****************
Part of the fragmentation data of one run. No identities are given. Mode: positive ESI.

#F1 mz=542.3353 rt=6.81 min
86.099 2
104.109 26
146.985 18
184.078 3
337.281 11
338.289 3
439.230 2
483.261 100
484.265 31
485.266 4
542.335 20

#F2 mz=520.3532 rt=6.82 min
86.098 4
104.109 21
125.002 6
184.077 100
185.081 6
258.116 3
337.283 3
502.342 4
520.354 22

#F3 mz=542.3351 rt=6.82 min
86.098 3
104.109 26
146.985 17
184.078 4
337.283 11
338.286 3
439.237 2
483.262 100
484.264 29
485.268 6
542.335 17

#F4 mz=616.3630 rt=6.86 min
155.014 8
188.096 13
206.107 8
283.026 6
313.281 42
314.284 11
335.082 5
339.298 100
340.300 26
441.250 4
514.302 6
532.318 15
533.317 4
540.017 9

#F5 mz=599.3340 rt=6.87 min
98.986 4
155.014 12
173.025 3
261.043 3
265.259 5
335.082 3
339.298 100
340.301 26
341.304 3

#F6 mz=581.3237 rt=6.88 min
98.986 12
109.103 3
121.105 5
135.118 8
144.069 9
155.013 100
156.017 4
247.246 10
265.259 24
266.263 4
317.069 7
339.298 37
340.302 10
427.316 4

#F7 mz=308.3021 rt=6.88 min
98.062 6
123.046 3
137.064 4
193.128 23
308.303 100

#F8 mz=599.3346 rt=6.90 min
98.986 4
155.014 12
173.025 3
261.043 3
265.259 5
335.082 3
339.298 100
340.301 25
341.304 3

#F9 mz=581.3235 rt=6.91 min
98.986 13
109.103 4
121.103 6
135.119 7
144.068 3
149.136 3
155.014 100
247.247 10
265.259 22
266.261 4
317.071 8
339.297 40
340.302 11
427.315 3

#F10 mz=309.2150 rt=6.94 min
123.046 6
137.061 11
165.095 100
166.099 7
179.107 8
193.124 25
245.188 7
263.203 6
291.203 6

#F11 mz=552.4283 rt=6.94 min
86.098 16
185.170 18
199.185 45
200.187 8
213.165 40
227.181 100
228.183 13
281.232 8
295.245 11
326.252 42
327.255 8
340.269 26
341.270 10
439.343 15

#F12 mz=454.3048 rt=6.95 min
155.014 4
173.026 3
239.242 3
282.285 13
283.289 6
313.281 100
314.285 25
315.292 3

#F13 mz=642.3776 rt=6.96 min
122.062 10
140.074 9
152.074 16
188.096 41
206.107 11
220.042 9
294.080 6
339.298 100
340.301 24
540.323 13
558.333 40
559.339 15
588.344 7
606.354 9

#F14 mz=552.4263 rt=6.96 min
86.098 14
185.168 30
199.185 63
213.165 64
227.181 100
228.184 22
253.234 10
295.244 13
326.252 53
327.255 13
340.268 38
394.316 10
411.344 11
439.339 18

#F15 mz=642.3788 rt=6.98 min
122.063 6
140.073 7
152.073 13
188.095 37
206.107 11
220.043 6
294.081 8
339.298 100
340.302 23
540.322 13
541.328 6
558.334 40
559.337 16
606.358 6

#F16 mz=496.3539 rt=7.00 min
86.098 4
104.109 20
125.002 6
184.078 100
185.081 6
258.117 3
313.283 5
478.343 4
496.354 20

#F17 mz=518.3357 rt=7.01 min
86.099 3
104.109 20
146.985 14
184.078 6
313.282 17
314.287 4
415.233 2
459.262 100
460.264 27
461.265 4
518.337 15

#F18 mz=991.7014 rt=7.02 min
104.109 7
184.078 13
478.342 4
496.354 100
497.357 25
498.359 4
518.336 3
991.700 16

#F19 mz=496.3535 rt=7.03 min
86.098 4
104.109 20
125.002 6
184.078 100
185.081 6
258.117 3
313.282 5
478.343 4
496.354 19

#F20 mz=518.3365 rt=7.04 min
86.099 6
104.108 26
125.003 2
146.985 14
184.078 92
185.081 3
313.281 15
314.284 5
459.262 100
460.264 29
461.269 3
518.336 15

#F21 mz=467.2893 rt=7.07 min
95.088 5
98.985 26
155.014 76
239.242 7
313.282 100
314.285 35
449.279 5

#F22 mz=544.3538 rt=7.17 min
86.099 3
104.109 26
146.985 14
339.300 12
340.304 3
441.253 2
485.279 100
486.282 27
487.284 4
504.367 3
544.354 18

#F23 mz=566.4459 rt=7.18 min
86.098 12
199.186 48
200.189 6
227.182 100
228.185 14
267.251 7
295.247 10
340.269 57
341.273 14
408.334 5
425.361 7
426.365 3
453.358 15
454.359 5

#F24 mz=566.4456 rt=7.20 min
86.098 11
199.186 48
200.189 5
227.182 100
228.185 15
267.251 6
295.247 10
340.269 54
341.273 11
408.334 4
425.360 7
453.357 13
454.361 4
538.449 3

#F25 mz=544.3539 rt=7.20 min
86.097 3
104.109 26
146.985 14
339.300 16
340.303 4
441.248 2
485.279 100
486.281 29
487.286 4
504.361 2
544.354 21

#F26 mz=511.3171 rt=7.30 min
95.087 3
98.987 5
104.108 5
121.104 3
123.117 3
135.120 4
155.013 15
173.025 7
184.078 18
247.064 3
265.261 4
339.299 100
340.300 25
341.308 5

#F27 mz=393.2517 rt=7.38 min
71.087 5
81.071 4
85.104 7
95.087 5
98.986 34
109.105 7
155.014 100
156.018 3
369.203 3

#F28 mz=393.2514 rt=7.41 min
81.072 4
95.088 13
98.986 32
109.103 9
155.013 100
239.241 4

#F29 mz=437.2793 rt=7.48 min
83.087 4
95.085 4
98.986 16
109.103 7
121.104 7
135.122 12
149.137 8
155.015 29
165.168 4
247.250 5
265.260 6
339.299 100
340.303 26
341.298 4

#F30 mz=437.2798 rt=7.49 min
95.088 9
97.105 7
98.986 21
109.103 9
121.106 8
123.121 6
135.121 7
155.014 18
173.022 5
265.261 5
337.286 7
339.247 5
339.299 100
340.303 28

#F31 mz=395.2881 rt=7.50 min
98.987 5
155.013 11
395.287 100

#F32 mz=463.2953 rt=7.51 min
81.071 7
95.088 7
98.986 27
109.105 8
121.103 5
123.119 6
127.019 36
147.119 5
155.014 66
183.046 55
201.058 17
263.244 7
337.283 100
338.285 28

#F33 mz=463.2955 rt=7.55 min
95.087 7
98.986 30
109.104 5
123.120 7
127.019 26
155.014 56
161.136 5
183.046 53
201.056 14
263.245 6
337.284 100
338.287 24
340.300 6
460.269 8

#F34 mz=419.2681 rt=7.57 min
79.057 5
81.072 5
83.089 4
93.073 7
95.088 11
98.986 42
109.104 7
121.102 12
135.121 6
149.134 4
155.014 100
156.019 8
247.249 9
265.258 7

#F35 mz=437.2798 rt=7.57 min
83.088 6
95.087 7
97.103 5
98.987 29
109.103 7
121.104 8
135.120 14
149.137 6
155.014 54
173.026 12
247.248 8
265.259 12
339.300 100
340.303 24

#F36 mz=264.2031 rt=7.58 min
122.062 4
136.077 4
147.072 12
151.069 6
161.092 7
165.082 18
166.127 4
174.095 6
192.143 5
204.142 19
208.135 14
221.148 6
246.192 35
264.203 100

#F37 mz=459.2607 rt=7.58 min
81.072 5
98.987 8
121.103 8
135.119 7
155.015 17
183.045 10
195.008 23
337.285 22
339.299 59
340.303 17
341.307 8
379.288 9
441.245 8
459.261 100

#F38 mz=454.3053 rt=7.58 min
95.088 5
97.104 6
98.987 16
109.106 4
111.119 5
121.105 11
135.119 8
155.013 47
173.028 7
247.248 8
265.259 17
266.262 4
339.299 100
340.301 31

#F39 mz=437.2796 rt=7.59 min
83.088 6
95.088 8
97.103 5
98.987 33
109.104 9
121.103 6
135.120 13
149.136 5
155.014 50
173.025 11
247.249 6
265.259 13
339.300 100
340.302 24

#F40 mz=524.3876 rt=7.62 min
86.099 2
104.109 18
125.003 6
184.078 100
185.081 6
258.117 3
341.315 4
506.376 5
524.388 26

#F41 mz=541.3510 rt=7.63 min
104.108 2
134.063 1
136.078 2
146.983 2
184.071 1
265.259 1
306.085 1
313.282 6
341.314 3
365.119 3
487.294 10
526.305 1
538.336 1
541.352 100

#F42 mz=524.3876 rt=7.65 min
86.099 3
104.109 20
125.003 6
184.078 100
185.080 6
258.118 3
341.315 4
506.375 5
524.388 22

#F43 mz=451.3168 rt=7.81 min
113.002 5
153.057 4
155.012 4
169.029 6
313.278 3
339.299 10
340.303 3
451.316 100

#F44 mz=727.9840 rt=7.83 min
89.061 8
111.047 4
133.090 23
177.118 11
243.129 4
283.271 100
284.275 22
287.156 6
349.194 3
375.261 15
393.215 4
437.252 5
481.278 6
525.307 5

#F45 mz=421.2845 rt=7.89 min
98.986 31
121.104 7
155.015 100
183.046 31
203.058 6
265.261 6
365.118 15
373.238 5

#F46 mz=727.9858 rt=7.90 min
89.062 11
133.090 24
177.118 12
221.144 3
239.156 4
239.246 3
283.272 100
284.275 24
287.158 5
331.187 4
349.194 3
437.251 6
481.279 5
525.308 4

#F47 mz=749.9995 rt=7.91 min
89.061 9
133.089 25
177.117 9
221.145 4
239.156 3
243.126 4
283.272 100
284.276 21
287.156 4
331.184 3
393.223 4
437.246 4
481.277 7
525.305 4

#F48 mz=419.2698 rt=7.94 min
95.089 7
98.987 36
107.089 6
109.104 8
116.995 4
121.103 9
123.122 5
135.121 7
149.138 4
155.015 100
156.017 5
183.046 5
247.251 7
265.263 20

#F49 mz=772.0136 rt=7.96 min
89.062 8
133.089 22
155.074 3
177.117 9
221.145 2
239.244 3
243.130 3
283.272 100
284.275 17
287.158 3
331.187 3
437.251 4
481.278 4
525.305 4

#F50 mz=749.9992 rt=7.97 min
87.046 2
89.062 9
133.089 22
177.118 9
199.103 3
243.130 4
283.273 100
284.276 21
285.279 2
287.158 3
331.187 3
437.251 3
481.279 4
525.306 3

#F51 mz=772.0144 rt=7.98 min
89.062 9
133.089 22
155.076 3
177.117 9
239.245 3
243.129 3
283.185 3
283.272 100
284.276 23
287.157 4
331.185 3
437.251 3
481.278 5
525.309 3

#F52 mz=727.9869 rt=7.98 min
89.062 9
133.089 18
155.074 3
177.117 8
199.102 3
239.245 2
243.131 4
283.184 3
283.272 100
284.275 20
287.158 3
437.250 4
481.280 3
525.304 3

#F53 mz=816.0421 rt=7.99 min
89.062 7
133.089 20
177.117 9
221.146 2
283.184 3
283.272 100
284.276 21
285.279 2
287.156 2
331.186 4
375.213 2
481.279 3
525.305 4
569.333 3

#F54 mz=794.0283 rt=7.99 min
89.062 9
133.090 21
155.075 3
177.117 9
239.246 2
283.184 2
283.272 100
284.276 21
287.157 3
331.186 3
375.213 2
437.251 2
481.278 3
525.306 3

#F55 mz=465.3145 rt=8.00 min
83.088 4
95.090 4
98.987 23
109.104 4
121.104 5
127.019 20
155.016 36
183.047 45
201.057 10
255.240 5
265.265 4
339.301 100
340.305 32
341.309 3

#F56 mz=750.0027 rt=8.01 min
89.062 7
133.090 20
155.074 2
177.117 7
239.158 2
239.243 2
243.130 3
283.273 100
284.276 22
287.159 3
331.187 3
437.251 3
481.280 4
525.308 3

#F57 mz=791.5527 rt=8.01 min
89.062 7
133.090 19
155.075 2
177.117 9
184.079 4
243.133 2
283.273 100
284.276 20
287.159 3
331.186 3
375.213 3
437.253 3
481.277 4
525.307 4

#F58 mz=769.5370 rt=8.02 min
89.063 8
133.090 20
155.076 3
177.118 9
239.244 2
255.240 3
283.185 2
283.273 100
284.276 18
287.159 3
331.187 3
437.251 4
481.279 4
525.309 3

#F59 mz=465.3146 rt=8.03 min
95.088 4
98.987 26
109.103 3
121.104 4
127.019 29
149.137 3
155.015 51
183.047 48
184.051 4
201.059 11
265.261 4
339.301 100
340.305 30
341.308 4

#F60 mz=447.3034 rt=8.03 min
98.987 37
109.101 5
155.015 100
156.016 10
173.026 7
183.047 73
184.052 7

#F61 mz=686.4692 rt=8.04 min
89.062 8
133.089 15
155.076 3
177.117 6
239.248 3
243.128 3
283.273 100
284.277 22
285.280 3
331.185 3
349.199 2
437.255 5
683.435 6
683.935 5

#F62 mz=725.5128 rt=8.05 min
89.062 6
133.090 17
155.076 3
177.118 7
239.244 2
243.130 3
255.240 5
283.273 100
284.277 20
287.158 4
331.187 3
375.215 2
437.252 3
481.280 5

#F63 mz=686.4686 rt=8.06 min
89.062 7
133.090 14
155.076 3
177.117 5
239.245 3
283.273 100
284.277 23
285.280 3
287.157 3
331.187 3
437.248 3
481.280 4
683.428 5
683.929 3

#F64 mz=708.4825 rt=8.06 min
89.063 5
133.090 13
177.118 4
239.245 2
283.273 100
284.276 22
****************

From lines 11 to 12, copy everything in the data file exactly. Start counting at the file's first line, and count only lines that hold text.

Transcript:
484.265 31
485.266 4